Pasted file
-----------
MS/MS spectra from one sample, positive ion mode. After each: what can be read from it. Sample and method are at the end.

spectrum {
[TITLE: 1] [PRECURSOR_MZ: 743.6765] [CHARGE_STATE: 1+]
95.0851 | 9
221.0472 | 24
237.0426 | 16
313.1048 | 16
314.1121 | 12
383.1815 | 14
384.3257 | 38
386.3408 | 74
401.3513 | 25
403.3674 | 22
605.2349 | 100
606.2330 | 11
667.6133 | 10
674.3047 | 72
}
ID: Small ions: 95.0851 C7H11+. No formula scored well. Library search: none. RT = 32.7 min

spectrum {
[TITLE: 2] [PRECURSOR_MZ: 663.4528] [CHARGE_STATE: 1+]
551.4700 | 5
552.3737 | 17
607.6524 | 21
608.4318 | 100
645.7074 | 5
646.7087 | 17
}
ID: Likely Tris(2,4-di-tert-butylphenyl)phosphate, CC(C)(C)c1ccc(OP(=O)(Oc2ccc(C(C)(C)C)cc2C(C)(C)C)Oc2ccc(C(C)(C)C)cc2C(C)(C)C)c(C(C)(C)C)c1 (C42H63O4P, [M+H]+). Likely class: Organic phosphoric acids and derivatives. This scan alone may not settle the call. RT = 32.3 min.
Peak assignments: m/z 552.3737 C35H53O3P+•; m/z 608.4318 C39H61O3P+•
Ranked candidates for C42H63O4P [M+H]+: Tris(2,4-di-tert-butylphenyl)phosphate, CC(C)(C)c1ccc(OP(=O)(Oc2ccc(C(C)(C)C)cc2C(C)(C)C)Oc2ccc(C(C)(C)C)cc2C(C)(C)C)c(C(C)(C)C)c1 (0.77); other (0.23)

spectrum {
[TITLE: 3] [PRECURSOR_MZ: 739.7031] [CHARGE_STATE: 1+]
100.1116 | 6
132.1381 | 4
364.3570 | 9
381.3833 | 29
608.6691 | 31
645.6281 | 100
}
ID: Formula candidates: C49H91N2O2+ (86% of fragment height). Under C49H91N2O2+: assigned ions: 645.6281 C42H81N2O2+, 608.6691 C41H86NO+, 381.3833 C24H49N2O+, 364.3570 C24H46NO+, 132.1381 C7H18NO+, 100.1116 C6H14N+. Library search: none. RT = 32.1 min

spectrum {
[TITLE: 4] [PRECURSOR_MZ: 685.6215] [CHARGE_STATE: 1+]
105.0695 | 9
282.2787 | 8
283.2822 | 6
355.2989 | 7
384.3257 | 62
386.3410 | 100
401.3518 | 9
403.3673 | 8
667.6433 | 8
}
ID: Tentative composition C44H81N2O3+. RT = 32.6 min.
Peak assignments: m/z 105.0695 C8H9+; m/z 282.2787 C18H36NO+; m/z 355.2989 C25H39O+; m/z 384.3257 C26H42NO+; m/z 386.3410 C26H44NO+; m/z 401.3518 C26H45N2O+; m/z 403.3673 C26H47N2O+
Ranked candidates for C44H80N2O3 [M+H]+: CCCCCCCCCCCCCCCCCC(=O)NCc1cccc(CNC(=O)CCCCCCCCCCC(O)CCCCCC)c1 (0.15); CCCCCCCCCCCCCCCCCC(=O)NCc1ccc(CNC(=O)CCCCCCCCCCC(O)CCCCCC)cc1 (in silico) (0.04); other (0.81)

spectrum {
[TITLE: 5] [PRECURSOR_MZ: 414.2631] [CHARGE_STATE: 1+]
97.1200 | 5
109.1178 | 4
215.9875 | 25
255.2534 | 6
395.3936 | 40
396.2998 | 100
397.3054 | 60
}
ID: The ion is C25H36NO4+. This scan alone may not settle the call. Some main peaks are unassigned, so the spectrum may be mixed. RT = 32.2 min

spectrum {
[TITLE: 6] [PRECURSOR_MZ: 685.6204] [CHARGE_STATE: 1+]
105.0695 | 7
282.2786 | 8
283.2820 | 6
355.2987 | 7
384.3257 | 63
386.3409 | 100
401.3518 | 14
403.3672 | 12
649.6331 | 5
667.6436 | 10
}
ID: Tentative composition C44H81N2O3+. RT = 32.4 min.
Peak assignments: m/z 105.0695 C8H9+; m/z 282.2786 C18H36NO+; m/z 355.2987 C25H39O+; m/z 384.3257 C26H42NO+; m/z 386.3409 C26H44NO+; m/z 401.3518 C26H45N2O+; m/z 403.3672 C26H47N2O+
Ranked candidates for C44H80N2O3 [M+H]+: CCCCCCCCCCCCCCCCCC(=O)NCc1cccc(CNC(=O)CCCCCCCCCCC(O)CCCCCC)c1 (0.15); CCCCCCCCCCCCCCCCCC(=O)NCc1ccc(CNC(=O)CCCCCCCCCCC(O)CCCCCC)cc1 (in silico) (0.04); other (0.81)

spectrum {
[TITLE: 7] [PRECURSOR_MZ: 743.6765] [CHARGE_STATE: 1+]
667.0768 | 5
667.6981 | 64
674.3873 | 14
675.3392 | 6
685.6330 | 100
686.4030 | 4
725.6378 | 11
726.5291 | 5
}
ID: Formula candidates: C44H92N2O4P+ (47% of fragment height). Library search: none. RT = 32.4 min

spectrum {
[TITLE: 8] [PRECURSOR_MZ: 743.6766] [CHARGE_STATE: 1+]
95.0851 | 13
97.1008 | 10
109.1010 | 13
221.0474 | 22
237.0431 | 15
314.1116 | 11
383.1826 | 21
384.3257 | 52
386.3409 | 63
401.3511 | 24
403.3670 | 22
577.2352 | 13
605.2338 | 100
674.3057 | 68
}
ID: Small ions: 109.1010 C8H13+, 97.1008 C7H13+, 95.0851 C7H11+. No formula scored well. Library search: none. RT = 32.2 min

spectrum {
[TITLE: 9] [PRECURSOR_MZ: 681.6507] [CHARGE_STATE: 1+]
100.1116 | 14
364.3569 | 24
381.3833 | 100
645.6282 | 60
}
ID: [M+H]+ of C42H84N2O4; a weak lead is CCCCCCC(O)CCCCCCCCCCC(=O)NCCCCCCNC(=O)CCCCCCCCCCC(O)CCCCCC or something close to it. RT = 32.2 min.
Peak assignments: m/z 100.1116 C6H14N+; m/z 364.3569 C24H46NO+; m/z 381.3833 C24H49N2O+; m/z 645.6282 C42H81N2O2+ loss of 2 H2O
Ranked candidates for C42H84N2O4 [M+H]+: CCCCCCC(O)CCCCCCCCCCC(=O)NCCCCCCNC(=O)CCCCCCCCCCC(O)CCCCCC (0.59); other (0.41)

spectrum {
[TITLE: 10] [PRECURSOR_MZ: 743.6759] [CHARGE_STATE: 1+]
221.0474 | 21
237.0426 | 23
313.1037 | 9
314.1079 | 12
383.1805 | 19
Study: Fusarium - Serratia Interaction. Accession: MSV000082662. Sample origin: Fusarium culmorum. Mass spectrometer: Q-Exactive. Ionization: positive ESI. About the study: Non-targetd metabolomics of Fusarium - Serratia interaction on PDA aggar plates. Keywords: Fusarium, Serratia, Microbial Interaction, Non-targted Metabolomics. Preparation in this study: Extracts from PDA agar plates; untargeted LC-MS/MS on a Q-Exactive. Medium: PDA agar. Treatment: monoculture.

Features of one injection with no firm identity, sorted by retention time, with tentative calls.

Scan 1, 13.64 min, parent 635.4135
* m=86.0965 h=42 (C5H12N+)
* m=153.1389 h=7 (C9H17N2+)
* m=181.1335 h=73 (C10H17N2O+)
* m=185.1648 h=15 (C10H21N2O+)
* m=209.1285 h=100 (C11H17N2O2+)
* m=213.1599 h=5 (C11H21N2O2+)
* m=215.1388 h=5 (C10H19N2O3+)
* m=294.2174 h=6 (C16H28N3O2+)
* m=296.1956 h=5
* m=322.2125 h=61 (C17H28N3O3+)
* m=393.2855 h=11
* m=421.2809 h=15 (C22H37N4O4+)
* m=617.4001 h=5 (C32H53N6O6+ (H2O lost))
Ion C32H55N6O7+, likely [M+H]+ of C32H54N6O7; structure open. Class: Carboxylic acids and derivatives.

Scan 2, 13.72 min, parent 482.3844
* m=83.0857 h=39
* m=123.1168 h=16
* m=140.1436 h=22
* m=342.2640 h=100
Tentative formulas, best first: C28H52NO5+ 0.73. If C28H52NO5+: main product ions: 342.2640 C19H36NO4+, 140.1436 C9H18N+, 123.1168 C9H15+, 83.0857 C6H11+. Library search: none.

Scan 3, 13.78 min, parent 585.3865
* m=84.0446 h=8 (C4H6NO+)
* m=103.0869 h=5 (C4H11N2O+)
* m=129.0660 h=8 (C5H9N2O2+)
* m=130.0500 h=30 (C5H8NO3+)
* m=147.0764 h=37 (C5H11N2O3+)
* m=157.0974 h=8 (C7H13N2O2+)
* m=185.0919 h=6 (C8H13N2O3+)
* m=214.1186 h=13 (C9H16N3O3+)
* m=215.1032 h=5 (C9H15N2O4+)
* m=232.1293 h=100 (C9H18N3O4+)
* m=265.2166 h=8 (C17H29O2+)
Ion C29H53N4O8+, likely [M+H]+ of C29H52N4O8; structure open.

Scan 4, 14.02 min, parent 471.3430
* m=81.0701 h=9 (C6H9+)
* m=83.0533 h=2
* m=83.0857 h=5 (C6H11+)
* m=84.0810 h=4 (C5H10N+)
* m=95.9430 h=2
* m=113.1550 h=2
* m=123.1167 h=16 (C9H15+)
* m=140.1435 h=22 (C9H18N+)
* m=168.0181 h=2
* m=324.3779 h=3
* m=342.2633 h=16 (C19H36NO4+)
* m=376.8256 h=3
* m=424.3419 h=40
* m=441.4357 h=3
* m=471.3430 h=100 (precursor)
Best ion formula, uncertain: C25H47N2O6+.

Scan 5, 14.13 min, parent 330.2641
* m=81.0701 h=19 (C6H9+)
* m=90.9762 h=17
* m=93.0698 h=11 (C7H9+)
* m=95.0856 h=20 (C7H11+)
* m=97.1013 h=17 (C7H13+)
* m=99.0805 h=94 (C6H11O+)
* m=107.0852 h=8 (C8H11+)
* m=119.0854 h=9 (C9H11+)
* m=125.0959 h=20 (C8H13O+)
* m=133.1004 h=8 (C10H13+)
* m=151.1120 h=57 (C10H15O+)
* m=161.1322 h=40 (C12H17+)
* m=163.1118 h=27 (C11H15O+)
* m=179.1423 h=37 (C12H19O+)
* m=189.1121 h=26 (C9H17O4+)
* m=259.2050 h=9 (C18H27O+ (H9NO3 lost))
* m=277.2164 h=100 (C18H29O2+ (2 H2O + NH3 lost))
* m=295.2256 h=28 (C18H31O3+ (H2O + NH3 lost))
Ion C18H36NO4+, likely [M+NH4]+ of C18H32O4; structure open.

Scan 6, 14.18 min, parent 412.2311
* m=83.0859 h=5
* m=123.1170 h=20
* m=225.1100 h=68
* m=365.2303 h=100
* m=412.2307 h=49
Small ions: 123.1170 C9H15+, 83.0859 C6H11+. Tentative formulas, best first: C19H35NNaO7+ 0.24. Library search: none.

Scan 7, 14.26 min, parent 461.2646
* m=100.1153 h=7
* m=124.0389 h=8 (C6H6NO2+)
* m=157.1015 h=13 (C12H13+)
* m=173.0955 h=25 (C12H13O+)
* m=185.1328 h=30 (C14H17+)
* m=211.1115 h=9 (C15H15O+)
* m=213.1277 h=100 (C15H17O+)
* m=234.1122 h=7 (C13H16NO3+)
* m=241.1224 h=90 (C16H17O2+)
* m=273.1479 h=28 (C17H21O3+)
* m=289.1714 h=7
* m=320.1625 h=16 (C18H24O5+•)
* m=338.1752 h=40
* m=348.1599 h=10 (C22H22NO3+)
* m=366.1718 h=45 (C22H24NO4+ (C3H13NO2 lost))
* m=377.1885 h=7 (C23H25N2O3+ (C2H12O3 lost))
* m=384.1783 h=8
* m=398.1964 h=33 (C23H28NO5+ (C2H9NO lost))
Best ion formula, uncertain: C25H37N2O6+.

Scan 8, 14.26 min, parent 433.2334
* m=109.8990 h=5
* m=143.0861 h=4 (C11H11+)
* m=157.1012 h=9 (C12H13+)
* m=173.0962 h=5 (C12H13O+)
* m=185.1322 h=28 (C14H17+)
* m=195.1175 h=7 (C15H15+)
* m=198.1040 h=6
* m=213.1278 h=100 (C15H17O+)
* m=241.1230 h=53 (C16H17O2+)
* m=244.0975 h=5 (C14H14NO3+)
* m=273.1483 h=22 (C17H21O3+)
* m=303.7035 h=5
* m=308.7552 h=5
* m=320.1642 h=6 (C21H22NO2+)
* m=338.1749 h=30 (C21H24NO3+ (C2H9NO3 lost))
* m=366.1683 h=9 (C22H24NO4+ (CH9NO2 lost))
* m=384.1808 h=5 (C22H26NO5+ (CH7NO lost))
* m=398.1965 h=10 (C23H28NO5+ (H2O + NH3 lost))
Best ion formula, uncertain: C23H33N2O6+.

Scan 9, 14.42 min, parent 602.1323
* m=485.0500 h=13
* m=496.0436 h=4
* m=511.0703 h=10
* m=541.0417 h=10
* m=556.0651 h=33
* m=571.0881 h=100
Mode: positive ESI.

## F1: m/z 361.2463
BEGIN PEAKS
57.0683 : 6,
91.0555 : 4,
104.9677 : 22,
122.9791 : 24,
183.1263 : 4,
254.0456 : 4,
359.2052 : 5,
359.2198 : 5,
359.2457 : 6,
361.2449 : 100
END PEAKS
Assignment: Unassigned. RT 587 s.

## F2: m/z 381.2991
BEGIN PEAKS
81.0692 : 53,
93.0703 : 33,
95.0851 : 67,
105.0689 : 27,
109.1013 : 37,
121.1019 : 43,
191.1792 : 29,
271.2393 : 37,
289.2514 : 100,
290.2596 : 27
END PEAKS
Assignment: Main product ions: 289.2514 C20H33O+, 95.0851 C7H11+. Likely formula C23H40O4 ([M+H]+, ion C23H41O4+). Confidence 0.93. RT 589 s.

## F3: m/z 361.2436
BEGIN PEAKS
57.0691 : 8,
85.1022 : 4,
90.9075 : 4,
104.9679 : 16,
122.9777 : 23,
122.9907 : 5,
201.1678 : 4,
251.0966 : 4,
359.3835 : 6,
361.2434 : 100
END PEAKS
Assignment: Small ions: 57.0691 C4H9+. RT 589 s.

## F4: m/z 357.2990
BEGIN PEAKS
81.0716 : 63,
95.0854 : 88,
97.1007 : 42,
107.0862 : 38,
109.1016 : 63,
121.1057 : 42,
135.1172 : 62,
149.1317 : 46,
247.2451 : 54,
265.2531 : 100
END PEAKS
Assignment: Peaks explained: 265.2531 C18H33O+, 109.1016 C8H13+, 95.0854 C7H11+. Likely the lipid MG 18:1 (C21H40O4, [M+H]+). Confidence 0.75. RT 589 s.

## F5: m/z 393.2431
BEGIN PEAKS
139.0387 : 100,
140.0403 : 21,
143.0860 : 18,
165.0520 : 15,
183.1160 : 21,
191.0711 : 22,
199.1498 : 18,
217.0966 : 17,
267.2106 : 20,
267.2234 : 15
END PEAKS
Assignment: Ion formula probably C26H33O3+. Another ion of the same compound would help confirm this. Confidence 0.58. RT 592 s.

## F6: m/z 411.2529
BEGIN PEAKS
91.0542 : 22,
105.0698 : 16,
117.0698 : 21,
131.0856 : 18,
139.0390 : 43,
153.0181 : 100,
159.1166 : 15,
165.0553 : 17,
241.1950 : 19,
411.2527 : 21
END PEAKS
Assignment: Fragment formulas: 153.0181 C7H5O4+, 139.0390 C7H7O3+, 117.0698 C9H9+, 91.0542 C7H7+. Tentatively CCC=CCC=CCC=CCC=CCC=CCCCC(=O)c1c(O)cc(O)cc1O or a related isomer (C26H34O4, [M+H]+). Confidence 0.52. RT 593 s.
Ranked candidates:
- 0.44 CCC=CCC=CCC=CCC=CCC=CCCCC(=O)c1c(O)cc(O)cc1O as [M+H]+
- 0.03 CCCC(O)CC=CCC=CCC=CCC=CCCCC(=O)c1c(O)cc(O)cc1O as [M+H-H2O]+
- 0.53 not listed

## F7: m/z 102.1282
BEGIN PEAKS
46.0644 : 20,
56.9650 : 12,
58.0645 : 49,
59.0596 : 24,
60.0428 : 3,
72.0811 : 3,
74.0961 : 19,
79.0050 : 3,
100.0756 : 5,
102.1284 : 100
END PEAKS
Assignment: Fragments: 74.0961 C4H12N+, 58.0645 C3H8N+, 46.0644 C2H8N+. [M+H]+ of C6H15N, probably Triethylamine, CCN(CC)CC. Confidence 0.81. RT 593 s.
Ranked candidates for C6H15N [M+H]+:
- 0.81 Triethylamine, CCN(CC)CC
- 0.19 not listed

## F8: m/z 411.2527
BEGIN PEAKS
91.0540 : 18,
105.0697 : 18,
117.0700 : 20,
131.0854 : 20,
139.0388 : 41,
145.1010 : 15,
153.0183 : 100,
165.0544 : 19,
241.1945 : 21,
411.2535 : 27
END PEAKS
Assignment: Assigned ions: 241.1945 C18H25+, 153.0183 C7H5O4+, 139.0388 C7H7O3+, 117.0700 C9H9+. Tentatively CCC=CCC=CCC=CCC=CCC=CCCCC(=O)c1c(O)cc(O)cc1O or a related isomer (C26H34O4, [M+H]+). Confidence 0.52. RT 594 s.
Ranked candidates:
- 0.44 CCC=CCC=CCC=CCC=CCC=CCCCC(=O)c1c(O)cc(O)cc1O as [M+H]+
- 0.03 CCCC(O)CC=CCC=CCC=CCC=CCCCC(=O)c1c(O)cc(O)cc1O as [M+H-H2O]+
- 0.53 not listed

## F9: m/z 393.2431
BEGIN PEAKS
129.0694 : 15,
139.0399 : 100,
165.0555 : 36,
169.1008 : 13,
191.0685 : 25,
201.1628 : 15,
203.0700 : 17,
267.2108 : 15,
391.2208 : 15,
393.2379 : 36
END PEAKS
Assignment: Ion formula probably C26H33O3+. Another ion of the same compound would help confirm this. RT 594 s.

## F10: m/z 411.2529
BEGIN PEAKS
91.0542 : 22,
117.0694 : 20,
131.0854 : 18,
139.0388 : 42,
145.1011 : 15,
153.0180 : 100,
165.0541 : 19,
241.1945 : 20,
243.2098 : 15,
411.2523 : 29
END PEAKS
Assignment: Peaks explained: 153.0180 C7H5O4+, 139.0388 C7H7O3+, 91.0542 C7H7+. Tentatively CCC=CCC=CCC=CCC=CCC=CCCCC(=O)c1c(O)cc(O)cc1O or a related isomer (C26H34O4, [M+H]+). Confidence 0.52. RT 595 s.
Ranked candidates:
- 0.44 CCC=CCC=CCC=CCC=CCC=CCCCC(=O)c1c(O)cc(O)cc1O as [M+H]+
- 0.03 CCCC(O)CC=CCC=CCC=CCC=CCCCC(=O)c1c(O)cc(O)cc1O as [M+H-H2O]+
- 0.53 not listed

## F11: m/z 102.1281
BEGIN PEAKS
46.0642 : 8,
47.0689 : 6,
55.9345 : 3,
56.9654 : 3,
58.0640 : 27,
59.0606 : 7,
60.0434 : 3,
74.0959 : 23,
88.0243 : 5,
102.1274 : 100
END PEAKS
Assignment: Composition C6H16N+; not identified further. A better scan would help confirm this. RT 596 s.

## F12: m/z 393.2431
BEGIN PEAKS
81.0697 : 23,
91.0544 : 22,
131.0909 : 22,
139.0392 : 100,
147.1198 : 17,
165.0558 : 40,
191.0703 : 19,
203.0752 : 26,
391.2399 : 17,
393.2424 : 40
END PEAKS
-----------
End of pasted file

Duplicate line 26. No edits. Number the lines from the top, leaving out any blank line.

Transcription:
645.7074 | 5